It is our general practice to answer all questions on the research design of the surveys published in the POP Site as soon as we receive them, but we will not further comment on the findings. We welcome questions for follow-up purpose, please email them to us at <[email protected]>. We will keep such an arrangement under constant review, suggestions most welcome. Please note that everything carried in the POP Site does not represent the stand of the University of Hong Kong. Dr Robert Ting-Yiu Chung, Director of POP, is responsible for everything posted herewith, except for column articles which represent the stand of their authors.

For the whole of last year, we have included in our regular press releases a small educational section for the purpose of sharing our research experience with the readers and the general public, and the subject of our education section today is "About HKUPOP". In the near future, we will keep on stepping up our effort in promoting general civic education to enhance our POP Site accordingly.

About HKUPOP

The development of Budget follow-up surveys

In the past many years, POP has conducted instant polls after the Policy Address and the Budget Speech are delivered. Such instant polls, which measure people's instant reaction to the policies, would be followed weeks later by our follow-up surveys, which measure people's more matured reaction. We believe this is a better way to study public opinion on these issues. Since the establishment of HKSAR, we began our Budget follow-up survey and our operation has not changed much since then. By "follow-up survey", we mean a survey which is conducted after several weeks when the Budget Speech is delivered, in order to gauge people's more matured reaction. The development of our Budget follow-up surveys is as follows:

  • Our follow-up surveys mainly repeat questions from the instant poll that asked for people's overall appraisal of the Budget, and tackle the ad hoc questions designed to match the content of the Budget. As an example, the questions of instant poll 2007 are:

    1. Overall speaking, are you satisfied with the government's strategy in monetary arrangement?

    2. In general, are you satisfied with the Budget announced by the Financial Secretary?

    3. The Financial Secretary said that we should focus on three areas, namely consolidating our competitive edge, developing a knowledge-based economy, and helping the disadvantaged. Are you confident that the Government would achieve all these?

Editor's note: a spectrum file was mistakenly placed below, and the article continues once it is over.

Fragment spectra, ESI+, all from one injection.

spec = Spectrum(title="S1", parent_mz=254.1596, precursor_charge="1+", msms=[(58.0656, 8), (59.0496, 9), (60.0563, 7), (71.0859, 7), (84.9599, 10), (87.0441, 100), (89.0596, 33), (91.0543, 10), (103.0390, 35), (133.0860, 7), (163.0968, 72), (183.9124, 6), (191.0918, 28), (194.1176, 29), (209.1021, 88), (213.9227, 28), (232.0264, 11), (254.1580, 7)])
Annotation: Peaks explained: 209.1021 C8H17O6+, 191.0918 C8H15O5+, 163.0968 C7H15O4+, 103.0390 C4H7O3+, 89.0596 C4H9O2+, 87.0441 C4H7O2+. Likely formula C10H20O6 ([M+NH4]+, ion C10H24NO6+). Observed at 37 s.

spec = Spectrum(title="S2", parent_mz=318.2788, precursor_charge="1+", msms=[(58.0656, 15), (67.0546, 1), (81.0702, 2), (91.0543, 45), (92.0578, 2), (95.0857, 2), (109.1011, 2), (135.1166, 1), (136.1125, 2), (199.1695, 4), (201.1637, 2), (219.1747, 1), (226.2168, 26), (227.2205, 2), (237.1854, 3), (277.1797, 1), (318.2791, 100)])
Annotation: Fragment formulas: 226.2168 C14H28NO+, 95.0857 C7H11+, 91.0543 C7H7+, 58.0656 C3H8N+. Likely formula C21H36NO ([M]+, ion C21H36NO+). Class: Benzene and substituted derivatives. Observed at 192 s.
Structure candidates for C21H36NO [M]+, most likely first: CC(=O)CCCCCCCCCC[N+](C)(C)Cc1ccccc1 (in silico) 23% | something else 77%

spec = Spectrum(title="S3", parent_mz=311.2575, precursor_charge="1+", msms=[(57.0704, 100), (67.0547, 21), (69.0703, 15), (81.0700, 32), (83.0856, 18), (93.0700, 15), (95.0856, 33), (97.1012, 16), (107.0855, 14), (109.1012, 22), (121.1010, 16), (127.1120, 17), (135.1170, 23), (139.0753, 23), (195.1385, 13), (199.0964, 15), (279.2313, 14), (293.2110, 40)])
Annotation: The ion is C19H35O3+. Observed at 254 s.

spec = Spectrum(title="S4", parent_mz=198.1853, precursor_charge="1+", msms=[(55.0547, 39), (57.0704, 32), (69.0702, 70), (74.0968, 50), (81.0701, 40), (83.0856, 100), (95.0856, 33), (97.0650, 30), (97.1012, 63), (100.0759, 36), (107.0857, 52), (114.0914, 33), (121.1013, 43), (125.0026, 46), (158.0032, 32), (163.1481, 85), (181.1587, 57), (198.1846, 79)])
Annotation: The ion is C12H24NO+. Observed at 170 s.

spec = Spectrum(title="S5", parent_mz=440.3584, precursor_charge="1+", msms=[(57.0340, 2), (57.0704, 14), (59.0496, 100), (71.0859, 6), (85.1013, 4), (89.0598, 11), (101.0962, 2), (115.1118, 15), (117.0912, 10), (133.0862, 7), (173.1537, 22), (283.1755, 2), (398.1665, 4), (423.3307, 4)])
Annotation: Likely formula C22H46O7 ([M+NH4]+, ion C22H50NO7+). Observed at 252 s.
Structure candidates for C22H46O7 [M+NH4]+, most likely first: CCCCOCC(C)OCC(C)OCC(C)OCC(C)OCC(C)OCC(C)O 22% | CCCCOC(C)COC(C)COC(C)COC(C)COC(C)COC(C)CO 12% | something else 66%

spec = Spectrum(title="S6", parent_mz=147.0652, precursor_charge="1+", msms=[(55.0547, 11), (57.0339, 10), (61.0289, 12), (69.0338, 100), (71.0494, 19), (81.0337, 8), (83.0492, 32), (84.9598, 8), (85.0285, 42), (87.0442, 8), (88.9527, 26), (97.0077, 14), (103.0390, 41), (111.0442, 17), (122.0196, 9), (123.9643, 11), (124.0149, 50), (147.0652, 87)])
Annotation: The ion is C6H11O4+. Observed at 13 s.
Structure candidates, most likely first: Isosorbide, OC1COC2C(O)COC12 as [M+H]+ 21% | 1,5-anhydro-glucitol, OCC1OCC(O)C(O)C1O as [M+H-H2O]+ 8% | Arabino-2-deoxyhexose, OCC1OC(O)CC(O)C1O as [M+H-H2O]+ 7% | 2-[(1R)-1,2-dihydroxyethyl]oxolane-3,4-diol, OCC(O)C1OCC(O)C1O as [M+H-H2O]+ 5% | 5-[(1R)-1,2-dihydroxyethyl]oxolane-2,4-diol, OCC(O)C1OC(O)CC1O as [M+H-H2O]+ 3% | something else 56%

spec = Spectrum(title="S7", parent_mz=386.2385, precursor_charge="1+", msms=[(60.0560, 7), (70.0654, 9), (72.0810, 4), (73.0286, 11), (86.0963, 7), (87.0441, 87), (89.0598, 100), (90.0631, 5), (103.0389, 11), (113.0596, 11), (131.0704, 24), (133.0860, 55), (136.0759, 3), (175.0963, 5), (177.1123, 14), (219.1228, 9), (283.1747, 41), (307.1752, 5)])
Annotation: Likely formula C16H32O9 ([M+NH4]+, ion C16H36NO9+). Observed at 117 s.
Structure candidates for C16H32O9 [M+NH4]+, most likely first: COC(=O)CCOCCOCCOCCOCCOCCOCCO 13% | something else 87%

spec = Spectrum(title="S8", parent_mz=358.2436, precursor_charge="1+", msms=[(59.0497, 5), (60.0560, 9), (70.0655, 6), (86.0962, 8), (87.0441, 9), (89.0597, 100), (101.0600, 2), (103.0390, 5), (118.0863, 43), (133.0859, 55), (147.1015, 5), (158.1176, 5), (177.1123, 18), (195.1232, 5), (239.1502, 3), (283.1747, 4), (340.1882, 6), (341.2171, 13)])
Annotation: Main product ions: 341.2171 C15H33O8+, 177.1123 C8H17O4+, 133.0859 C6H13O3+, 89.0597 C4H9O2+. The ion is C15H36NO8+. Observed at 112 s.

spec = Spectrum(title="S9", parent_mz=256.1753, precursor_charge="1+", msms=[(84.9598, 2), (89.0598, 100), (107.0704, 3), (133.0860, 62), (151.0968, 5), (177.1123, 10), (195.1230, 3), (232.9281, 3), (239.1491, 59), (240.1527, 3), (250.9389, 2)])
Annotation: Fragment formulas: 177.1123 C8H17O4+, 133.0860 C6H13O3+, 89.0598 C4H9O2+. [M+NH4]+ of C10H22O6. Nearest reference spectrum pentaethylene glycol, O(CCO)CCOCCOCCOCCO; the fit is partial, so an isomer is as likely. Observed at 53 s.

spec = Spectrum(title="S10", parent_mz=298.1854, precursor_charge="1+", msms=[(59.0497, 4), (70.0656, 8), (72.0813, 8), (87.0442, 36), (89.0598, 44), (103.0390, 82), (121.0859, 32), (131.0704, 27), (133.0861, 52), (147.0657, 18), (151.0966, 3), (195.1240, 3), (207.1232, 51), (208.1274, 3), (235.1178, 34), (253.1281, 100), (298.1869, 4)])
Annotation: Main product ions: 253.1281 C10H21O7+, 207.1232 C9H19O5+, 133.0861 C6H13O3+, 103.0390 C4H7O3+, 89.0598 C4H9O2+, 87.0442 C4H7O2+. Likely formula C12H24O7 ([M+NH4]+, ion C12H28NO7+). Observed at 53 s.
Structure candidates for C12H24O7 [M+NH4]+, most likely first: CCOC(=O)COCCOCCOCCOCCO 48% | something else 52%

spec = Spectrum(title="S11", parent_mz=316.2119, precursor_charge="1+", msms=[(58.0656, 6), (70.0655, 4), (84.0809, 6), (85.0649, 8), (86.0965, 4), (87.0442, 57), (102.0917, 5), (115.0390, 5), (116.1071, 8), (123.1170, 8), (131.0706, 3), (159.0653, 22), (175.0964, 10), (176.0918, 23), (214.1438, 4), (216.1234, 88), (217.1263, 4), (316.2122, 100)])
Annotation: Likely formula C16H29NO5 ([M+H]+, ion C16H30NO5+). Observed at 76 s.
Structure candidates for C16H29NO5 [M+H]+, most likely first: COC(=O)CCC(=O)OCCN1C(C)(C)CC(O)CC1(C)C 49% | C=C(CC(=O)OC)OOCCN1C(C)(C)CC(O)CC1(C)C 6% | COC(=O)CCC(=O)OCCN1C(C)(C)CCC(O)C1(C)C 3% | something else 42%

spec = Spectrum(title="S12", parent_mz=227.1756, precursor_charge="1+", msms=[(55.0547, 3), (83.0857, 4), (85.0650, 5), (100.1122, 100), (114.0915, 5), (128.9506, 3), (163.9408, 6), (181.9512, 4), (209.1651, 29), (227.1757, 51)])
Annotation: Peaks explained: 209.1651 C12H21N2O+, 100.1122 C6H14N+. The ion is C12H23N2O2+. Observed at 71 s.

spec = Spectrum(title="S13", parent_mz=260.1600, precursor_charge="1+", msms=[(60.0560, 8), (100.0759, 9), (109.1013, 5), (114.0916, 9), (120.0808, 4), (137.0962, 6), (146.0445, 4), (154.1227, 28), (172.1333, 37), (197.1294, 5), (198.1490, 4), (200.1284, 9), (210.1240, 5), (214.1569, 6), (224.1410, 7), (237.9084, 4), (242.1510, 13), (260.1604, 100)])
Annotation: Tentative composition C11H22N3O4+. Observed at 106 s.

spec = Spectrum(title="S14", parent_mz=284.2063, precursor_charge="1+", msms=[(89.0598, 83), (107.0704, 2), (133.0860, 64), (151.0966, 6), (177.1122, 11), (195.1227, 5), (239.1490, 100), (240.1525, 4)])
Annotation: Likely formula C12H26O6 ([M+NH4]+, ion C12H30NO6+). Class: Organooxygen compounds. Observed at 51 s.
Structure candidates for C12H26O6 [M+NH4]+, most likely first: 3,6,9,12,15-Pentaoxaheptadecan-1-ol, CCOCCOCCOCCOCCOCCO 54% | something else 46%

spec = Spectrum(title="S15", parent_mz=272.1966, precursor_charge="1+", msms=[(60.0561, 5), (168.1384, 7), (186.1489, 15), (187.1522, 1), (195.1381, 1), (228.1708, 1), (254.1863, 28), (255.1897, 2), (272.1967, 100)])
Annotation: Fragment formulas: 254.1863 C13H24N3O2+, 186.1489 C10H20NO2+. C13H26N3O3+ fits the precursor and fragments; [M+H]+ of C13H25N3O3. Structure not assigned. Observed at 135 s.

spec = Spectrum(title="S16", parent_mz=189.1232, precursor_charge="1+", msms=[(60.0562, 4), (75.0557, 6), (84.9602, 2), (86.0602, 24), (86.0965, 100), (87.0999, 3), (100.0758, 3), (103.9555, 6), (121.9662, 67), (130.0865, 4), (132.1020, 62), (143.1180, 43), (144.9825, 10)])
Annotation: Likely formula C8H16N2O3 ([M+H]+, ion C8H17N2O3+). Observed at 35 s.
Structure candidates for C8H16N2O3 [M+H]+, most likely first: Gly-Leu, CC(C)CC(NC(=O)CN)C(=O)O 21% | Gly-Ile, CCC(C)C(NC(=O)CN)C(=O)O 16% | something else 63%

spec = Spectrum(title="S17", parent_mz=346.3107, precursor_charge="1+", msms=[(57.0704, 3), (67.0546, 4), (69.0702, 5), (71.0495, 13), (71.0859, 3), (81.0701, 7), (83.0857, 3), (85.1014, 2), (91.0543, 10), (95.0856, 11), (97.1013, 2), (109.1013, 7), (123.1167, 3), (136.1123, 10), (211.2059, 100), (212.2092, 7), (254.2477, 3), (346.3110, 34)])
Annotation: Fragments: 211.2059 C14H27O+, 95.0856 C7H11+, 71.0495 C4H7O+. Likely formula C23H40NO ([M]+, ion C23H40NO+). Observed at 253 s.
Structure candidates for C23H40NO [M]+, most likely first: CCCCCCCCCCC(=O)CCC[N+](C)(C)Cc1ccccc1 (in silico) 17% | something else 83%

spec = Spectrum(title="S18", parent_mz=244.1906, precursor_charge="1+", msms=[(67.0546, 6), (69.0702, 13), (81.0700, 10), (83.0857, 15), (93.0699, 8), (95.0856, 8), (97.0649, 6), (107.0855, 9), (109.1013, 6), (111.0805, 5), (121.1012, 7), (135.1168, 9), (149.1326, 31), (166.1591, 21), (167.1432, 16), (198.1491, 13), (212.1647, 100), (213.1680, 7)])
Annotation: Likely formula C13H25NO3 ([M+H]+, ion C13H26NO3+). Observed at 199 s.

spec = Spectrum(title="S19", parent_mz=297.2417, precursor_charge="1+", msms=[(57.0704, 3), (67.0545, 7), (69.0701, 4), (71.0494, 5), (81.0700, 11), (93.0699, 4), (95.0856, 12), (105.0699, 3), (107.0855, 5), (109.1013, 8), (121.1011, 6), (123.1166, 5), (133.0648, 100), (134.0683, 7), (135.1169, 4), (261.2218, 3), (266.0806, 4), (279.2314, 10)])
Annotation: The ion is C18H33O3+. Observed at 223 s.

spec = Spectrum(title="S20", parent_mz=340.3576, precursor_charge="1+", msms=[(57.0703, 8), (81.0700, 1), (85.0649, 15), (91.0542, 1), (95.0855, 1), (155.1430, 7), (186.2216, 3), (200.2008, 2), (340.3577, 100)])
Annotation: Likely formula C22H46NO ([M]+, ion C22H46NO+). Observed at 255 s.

4. The Financial Secretary today announced tax concessions which included waiving 50% of salaries tax, waiving rates for the first two quarters of the coming year, providing one additional month of payments for CSSA recipients and so on. Do you think these measures are sufficient?

    5. Overall speaking, do you think the tax system in Hong Kong is fair or unfair?

    6. Do you think the distribution of wealth in Hong Kong is reasonable or unreasonable?

    7. Please rate your support of the Financial Secretary Henry Tang Ying-yen using a 0-100 scale. 0 stands for absolutely no support, 100 stands for absolute support, 50 stands for half-half. How would you rate the Financial Secretary Henry Tang Ying-yen?

    8. If you had the right to vote on the reappointment or dismissal of Henry Tang Ying-yen as the Financial Secretary tomorrow, how would you vote?

As for the follow-up survey, it only includes the above-mentioned Questions 1-6 in the instant poll.

  • Regarding the sample sizes of the government's strategy in monetary arrangement and people's appraisal of the Budget, they were set at slightly over 1,000. While the sample sizes of other questions have been set at slightly over 500.

  • The findings conducted on or before November 2000 have been published in our newsletter POP Express, and they are available in our POP Site in various formats.

 | Latest Figures | Commentary | News about POP | About HKUPOP |
| Detailed Findings (Follow-up Poll of the 2007 Financial Budget) |